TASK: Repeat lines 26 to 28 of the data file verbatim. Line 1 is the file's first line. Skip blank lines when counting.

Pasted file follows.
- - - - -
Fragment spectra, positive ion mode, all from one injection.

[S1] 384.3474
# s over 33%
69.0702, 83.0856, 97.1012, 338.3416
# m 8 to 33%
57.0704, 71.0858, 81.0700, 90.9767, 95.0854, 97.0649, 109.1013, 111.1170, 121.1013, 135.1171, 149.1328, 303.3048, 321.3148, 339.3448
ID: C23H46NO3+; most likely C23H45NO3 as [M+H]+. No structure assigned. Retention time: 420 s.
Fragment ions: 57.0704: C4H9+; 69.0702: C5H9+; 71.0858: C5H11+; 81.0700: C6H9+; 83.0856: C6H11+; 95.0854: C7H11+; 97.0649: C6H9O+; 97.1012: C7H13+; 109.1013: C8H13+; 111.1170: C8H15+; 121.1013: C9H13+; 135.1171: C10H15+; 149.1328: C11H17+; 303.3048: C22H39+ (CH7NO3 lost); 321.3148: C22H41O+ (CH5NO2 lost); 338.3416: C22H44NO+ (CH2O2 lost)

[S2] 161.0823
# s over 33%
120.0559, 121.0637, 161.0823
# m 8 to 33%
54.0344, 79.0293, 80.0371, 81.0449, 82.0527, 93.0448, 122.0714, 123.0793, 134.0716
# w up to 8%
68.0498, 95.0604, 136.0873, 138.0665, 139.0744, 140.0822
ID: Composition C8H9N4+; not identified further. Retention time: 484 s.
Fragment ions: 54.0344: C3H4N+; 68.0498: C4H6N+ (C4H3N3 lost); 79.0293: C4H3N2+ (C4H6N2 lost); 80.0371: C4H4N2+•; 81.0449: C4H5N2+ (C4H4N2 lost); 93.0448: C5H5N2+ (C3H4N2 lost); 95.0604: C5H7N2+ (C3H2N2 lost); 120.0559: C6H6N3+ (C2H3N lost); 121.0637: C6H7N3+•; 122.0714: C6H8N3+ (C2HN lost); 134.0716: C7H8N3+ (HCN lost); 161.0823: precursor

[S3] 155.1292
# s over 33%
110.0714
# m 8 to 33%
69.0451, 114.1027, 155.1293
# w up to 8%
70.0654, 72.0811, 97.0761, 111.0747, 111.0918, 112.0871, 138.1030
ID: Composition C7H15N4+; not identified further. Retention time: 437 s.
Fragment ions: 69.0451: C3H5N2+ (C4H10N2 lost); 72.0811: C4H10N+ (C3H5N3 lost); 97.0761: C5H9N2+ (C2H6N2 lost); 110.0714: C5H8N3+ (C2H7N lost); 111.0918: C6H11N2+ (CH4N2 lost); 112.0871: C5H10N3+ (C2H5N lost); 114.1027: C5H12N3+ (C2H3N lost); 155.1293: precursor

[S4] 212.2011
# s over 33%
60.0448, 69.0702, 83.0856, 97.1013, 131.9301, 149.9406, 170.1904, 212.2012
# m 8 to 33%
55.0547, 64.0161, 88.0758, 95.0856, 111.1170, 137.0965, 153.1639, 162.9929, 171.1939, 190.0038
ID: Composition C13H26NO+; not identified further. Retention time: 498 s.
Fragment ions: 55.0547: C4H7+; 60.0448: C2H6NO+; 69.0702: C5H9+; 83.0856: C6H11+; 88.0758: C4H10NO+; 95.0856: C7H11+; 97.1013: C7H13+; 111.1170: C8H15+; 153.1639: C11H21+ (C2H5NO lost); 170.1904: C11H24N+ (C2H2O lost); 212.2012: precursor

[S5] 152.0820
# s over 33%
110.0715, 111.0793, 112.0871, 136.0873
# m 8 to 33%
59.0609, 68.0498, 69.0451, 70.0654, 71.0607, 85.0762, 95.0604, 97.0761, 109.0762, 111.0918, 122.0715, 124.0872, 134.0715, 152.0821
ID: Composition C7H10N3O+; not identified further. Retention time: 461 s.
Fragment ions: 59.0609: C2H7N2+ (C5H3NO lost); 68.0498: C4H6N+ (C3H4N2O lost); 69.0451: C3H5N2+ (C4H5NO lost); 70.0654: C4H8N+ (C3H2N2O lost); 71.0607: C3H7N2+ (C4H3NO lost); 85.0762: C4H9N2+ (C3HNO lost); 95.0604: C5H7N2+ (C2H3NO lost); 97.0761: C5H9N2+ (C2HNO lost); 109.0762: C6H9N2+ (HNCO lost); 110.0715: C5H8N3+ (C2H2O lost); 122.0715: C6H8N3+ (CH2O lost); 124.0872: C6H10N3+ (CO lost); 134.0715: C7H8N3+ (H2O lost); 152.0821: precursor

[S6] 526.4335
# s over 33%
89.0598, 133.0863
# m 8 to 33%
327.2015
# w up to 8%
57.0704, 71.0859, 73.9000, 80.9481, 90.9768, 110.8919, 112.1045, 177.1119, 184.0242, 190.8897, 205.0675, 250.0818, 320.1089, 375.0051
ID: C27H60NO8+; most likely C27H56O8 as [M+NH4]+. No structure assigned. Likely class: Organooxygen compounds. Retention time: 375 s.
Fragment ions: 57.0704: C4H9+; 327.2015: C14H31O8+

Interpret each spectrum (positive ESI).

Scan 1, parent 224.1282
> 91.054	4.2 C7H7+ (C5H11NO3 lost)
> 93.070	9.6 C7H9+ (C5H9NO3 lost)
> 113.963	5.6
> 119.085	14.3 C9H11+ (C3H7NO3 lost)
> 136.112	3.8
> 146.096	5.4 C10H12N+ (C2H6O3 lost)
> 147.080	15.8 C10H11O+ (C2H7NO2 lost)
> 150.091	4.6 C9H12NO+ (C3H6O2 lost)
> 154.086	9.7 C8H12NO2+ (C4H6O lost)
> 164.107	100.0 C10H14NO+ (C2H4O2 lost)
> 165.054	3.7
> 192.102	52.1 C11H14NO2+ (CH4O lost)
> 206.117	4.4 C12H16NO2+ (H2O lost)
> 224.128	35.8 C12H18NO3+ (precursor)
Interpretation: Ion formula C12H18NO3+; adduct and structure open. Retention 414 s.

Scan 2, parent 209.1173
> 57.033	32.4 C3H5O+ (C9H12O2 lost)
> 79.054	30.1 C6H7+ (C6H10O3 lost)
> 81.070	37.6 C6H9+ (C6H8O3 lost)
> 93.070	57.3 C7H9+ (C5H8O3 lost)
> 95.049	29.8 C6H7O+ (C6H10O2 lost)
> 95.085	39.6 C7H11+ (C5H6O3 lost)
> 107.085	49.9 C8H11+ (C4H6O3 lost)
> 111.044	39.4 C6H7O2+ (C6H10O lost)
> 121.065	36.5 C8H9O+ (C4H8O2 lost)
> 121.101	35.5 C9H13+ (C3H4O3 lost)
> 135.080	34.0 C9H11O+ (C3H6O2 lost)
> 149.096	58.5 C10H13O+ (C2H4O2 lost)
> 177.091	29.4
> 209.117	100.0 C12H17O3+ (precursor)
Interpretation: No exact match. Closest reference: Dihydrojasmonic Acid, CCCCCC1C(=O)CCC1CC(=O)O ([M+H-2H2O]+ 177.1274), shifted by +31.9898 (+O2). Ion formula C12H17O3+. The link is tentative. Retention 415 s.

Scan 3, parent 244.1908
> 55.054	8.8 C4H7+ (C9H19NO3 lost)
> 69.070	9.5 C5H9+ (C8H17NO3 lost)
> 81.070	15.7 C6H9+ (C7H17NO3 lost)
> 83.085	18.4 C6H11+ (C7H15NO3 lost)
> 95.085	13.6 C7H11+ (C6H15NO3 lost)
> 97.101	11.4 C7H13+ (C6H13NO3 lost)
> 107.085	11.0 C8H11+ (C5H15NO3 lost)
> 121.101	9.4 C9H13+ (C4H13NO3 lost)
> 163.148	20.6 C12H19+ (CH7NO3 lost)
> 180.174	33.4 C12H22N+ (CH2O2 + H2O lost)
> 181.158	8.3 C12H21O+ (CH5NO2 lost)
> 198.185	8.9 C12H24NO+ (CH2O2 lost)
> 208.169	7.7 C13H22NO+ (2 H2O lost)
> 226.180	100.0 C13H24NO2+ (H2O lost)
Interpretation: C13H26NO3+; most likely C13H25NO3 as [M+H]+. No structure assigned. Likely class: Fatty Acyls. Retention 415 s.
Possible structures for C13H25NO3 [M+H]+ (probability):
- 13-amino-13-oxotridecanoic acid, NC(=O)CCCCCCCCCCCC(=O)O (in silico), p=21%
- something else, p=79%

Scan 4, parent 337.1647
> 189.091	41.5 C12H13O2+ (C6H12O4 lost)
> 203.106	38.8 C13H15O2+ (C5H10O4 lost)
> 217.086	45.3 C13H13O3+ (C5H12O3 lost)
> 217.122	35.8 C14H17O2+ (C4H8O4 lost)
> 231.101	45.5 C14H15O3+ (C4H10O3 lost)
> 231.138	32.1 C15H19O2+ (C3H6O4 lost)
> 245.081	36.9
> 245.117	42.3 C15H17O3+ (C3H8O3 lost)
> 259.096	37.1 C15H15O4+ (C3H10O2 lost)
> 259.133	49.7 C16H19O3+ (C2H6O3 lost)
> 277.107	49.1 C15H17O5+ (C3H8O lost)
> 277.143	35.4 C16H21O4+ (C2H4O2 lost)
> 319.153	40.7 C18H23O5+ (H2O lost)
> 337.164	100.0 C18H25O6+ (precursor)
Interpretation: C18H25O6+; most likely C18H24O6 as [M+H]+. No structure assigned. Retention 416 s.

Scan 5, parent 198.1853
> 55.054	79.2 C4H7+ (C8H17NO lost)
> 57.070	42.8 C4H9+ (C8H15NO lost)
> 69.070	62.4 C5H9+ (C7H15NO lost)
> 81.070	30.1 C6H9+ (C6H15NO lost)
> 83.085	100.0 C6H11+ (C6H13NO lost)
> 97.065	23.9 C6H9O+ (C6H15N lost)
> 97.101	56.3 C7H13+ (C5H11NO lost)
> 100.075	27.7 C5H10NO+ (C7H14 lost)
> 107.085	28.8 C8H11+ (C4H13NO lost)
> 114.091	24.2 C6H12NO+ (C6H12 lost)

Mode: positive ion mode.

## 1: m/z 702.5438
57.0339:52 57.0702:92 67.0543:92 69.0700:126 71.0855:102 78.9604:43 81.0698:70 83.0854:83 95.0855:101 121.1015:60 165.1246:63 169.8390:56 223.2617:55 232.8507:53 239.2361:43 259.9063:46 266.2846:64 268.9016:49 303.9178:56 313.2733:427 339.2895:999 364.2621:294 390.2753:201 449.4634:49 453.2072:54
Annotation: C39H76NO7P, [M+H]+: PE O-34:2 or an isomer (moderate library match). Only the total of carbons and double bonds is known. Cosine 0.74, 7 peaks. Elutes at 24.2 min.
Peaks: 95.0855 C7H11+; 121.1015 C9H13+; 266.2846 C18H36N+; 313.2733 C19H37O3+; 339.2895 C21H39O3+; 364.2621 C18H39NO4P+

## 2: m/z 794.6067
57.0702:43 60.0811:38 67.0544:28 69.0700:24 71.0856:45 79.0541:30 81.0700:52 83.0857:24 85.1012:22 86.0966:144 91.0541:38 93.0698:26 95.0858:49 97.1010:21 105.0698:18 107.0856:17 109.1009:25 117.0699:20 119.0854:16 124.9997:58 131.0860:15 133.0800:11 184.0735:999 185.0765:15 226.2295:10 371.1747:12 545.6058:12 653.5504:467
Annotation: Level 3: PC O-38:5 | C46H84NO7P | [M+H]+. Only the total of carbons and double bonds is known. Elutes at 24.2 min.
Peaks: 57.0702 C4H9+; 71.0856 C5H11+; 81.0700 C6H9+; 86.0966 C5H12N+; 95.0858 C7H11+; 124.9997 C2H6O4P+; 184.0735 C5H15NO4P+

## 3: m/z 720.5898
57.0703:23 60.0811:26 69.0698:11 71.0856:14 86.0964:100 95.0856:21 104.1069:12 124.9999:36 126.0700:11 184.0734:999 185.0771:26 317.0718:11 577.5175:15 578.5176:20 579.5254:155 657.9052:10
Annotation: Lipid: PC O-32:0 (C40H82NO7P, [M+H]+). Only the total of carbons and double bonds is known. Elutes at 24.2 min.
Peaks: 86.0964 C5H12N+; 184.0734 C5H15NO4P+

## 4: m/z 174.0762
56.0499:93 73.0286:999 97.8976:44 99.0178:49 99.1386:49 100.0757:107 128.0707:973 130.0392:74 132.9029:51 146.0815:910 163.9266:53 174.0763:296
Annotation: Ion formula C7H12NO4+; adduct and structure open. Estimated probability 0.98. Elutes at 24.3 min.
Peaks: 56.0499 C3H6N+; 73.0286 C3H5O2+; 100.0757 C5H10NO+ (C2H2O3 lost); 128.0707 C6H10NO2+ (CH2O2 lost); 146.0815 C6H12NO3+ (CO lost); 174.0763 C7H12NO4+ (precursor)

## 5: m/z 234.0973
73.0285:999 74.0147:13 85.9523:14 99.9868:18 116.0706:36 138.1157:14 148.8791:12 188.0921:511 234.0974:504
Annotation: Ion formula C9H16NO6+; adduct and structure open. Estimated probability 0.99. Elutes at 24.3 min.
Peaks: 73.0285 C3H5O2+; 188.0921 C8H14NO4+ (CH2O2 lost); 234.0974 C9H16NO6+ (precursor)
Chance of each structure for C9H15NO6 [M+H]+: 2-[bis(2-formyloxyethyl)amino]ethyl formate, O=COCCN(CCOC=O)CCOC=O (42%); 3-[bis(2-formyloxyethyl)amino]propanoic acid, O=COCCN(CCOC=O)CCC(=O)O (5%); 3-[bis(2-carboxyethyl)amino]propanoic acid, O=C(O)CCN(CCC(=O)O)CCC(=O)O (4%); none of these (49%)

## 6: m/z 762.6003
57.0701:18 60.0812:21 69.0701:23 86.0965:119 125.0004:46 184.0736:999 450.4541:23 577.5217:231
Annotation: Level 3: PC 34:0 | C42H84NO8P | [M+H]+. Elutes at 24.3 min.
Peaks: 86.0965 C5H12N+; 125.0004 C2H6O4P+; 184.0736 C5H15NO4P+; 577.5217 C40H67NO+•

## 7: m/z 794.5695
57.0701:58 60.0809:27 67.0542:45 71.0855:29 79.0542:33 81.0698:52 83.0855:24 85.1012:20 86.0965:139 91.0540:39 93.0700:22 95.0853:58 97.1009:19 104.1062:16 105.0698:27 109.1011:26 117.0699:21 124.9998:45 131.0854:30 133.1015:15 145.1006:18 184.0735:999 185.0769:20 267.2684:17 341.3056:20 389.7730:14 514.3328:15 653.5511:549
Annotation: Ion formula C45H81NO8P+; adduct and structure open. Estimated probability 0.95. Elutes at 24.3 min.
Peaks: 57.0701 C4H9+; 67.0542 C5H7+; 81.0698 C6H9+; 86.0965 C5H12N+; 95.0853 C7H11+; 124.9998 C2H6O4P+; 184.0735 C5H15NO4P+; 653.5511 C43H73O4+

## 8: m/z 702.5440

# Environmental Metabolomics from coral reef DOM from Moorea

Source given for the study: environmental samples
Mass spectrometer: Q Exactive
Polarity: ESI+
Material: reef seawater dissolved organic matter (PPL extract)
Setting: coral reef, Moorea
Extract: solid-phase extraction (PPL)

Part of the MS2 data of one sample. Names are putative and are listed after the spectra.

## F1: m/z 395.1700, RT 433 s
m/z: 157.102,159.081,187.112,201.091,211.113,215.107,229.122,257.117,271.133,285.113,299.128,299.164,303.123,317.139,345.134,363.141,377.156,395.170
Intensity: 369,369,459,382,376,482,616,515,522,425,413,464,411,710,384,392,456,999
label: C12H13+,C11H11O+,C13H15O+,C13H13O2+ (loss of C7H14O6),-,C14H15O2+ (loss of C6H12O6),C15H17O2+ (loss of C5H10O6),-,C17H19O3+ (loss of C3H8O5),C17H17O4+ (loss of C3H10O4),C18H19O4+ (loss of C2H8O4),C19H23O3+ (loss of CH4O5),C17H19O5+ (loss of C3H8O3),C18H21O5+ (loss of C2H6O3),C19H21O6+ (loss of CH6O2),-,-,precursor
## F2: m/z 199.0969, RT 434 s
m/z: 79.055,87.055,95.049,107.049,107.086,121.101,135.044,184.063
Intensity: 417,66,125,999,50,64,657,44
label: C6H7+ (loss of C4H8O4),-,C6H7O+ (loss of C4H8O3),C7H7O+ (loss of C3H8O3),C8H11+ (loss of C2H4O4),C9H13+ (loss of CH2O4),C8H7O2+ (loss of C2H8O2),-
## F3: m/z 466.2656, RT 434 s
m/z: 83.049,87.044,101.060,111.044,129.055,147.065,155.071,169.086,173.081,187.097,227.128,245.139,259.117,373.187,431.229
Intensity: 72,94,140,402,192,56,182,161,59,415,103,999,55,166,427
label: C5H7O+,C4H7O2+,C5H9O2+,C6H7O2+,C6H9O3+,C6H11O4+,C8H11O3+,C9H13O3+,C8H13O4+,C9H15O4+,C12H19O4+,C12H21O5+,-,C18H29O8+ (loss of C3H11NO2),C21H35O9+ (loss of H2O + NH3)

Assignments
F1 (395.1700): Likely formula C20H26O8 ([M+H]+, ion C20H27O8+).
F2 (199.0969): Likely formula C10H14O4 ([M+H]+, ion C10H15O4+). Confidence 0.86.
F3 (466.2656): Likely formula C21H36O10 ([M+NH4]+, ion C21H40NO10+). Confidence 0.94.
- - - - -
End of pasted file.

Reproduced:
Fragment ions: 69.0451: C3H5N2+ (C4H10N2 lost); 72.0811: C4H10N+ (C3H5N3 lost); 97.0761: C5H9N2+ (C2H6N2 lost); 110.0714: C5H8N3+ (C2H7N lost); 111.0918: C6H11N2+ (CH4N2 lost); 112.0871: C5H10N3+ (C2H5N lost); 114.1027: C5H12N3+ (C2H3N lost); 155.1293: precursor

[S4] 212.2011
# s over 33%